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CEO turmoil dampens Malaysia Airlines hopes
Khairul Khalid 
With Bellew leaving, Malaysia Airlines will be looking for its third CEO in as many years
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Malaysia Airlines Bhd is still reeling from the shock news that its group managing director and CEO Peter Bellew is stepping down after just over one year in charge.

Other than grappling with the urgency of finding yet another CEO, its third in three years, Bellew’s imminent exit throws up a wider question of the effects of constant leadership change on the national carrier’s turnaround plans.

An industry player tells FocusM the “revolving door of CEOs” will hinder the airline from achieving its turnaround goals in time, which includes a relisting by 2019.

“It’s doubtful. They need stability at top management to see it through. Obviously with Bellew leaving, so soon after (previous CEO Christoph) Mueller, this is a glaring problem that they still haven’t fixed.

“It will be a big question mark if they can turn a corner next year, let alone consider relisting prospects,” he adds.

Last month, Bellew said the carrier was on track to turn a profit by the second half of next year. Nevertheless, it has not revealed its financial results because it is no longer a public listed company.

 

Successor from within?

In a text message to FocusM, Bellew declines to suggest any potential successor but hints it could well come from within the company’s ranks. “It’s not for me to comment on succession but there are some good internal colleagues,” he says.

Looking back, Bellew says he would not have done much differently at the company and retains fond memories of the country.

“The only thing different is that I should have taken more time off to enjoy this beautiful country and learn to play your folk music.”

In August 2014, sovereign wealth fund Khazanah Nasional Bhd, which owns 100% of Malaysia Airlines, unveiled its 12-point five-year recovery plan to revive the carrier which had been suffering massive losses for years.

The plan included delisting the company in 2014, returning to profitability within three years of delisting, and relisting it on Bursa Malaysia in three to five years (between the end of this year and end-2019). The national flag-carrier had also announced 6,000 job cuts and rationalised its routes.

If such financial conditions are met, a selldown or partial sale of Khazanah’s stake to appropriate strategic buyers from the private sector will be considered.

Khazanah hired Mueller as the airline’s first foreign CEO to lead the turnaround. He took over in May 2015, replacing Ahmad Jauhari Yahya who had left after the twin MH370 and MH17 tragedies in 2014. However, Mueller himself stepped down abruptly last year, citing personal reasons.

Irishman Bellew was chief operating officer under Mueller and got promoted to the top job in July last year. Last week, it was announced that Bellew is leaving Malaysia Airlines to rejoin former employer Ryanair Holdings Plc as chief operations officer, a move he deems a “national service” to help the troubled Irish airline.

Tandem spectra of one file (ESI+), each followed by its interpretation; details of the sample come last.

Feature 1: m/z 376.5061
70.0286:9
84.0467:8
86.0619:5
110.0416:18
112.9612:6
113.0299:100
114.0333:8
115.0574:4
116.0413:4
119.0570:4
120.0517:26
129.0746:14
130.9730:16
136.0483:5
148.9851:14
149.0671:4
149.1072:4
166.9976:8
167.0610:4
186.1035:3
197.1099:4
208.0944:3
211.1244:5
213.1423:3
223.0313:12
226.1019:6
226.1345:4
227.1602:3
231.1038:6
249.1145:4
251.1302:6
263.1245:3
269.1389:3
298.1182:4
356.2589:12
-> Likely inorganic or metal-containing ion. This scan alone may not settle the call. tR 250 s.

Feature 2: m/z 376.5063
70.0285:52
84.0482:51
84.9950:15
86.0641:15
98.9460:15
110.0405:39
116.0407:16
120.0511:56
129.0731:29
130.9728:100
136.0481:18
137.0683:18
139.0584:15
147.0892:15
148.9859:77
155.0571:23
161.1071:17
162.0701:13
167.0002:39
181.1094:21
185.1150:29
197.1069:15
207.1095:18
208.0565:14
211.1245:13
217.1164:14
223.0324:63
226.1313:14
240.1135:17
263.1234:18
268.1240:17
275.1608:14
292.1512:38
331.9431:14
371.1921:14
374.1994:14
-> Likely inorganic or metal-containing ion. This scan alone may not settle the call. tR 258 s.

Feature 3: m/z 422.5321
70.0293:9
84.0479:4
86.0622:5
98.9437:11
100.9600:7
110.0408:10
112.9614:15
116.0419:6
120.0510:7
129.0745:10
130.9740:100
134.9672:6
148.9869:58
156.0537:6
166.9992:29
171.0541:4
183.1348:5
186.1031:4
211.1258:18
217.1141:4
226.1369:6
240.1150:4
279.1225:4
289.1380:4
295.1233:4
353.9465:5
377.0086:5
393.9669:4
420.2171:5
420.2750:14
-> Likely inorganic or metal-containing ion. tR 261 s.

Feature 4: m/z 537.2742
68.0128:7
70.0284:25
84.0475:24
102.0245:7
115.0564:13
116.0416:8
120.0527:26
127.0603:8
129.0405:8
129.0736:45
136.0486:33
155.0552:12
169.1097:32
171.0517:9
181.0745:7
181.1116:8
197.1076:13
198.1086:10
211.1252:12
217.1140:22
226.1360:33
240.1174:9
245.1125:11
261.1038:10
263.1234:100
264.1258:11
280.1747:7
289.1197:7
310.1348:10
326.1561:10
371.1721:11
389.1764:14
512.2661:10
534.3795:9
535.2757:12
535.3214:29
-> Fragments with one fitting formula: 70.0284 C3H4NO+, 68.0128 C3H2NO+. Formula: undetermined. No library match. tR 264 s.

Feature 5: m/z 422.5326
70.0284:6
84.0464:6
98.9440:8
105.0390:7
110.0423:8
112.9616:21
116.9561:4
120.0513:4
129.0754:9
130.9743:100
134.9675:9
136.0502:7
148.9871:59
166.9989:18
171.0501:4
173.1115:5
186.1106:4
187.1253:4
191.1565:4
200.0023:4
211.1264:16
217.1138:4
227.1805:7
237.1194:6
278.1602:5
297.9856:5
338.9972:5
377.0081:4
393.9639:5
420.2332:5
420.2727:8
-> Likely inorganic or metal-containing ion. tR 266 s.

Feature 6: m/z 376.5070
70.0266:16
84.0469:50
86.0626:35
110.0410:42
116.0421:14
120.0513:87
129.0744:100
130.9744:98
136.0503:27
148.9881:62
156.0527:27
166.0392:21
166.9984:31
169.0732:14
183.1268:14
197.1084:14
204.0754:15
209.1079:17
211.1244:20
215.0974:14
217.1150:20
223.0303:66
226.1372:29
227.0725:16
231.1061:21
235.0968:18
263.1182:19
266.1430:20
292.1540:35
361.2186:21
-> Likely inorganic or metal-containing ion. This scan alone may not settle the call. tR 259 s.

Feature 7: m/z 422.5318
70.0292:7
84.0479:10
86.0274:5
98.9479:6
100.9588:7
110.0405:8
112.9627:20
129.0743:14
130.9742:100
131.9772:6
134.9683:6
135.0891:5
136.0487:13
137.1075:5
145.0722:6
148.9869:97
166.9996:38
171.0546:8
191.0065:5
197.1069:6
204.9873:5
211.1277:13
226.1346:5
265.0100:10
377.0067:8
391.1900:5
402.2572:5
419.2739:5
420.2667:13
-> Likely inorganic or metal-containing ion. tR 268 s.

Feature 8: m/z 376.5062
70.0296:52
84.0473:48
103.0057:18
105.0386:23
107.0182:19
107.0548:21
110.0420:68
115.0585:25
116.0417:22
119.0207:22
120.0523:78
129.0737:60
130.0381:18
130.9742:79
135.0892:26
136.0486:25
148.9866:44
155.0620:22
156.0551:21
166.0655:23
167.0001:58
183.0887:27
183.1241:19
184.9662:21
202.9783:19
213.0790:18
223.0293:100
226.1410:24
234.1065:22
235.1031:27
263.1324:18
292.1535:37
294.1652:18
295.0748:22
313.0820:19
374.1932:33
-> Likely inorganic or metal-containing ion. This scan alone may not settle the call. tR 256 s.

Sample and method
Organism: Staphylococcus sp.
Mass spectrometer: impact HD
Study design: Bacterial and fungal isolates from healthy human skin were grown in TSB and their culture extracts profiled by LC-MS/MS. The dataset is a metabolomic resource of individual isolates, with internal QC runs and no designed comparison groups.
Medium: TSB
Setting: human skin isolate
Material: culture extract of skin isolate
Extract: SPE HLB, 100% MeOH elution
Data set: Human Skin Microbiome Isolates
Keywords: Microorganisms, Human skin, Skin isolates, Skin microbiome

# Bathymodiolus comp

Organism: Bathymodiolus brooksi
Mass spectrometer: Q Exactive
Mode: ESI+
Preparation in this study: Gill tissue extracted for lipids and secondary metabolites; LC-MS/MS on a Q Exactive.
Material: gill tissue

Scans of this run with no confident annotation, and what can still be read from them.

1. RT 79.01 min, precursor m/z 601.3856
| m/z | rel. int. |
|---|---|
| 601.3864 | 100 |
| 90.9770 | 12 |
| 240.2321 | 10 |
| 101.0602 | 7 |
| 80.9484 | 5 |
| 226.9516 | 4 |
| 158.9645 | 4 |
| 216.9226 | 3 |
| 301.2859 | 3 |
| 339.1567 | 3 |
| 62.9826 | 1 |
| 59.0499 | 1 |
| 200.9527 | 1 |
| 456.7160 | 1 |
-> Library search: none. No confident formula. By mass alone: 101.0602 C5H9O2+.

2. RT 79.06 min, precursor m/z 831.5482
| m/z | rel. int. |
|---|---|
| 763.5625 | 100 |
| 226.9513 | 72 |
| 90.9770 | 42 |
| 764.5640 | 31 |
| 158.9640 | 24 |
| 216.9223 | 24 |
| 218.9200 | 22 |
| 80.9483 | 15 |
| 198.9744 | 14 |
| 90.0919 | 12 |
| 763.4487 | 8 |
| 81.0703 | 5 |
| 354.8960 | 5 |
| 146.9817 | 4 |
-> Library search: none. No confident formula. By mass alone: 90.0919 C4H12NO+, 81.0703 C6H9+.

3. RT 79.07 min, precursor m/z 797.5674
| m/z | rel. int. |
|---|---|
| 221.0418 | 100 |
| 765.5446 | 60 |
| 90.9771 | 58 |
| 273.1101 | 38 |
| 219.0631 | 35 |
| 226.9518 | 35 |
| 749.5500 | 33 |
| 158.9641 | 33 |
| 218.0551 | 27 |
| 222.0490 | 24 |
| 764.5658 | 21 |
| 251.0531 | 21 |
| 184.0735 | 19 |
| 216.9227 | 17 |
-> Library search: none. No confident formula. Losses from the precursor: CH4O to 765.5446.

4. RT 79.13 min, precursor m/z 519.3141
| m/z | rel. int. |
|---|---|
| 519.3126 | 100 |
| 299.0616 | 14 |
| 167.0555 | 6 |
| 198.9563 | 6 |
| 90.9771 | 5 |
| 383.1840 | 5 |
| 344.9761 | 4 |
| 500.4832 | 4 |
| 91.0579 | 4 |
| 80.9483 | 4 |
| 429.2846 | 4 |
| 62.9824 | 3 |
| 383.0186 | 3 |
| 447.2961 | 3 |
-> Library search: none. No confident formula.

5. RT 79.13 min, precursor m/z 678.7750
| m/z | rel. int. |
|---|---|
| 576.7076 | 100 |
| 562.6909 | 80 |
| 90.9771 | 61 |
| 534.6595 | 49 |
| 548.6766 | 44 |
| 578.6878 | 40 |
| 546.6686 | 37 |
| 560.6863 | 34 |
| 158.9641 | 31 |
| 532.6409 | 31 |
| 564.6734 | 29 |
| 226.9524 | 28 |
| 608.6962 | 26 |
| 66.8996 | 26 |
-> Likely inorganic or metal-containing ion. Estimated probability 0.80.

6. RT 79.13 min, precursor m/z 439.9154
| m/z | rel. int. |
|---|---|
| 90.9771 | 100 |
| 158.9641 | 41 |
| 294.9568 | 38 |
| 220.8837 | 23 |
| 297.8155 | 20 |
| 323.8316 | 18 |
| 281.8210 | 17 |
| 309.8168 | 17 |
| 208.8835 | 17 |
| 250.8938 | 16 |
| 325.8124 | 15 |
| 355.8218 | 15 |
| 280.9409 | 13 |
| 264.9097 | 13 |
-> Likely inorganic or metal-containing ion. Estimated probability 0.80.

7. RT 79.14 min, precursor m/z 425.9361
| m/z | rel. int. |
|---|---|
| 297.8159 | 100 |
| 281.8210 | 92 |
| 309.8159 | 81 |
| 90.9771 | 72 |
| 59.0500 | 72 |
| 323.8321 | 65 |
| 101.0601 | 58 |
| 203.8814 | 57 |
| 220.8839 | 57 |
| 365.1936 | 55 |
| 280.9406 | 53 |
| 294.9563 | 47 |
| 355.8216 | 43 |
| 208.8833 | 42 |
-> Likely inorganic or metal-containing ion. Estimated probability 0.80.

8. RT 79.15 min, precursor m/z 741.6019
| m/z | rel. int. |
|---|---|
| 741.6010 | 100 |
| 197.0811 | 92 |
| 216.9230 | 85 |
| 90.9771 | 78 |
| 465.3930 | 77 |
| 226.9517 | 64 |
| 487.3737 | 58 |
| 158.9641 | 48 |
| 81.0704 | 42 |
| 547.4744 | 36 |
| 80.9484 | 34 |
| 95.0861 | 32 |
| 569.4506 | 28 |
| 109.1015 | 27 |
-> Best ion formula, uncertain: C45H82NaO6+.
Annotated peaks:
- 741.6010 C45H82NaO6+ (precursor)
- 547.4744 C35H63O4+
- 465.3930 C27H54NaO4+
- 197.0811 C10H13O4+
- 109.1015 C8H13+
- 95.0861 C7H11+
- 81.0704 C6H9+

Malaysia Airlines is targeting to be in the black by the second half of next year

 

 

Deeper restructuring

The industry player says the new CEO will have his work cut out to meet the turnaround deadlines. “He will need to come in (and) implement deeper restructuring. It’s not just a matter of cutting costs anymore. They will also have to review their business models.”

For example, he says for Malaysia Airlines to succeed it would have to tweak different business models for the domestic and international markets. “It has to run like a budget airline to have any chance in the domestic market.”

However, the industry player says all is not lost if it stays focused on its recovery plan. “I think it has come far and done well. It needs to concentrate on continuous improvement. Focus on increasing utilisation rates of planes. Buy the right planes and improve maintenance,” he says.

“Malaysia Airlines also needs to look at network redesign and re-evaluate its route network which includes timing of flights, service levels, etc.

“It would also be good to see more rigour in communicating to the public what exactly is being done visa-a-vis the turnaround plan. Profits will follow eventually.”

A senior manager in the aviation industry says despite his premature departure, Bellew can take some credit for improving the airline during his short tenure. One of his major achievements is drawing back visitors from China after the MH370 incident.

“Bellew made an extra effort to boost (the number of) travellers from China. He met with government officials and industry players there to spur business from that region.”



This article first appeared in Focus Malaysia Issue 255.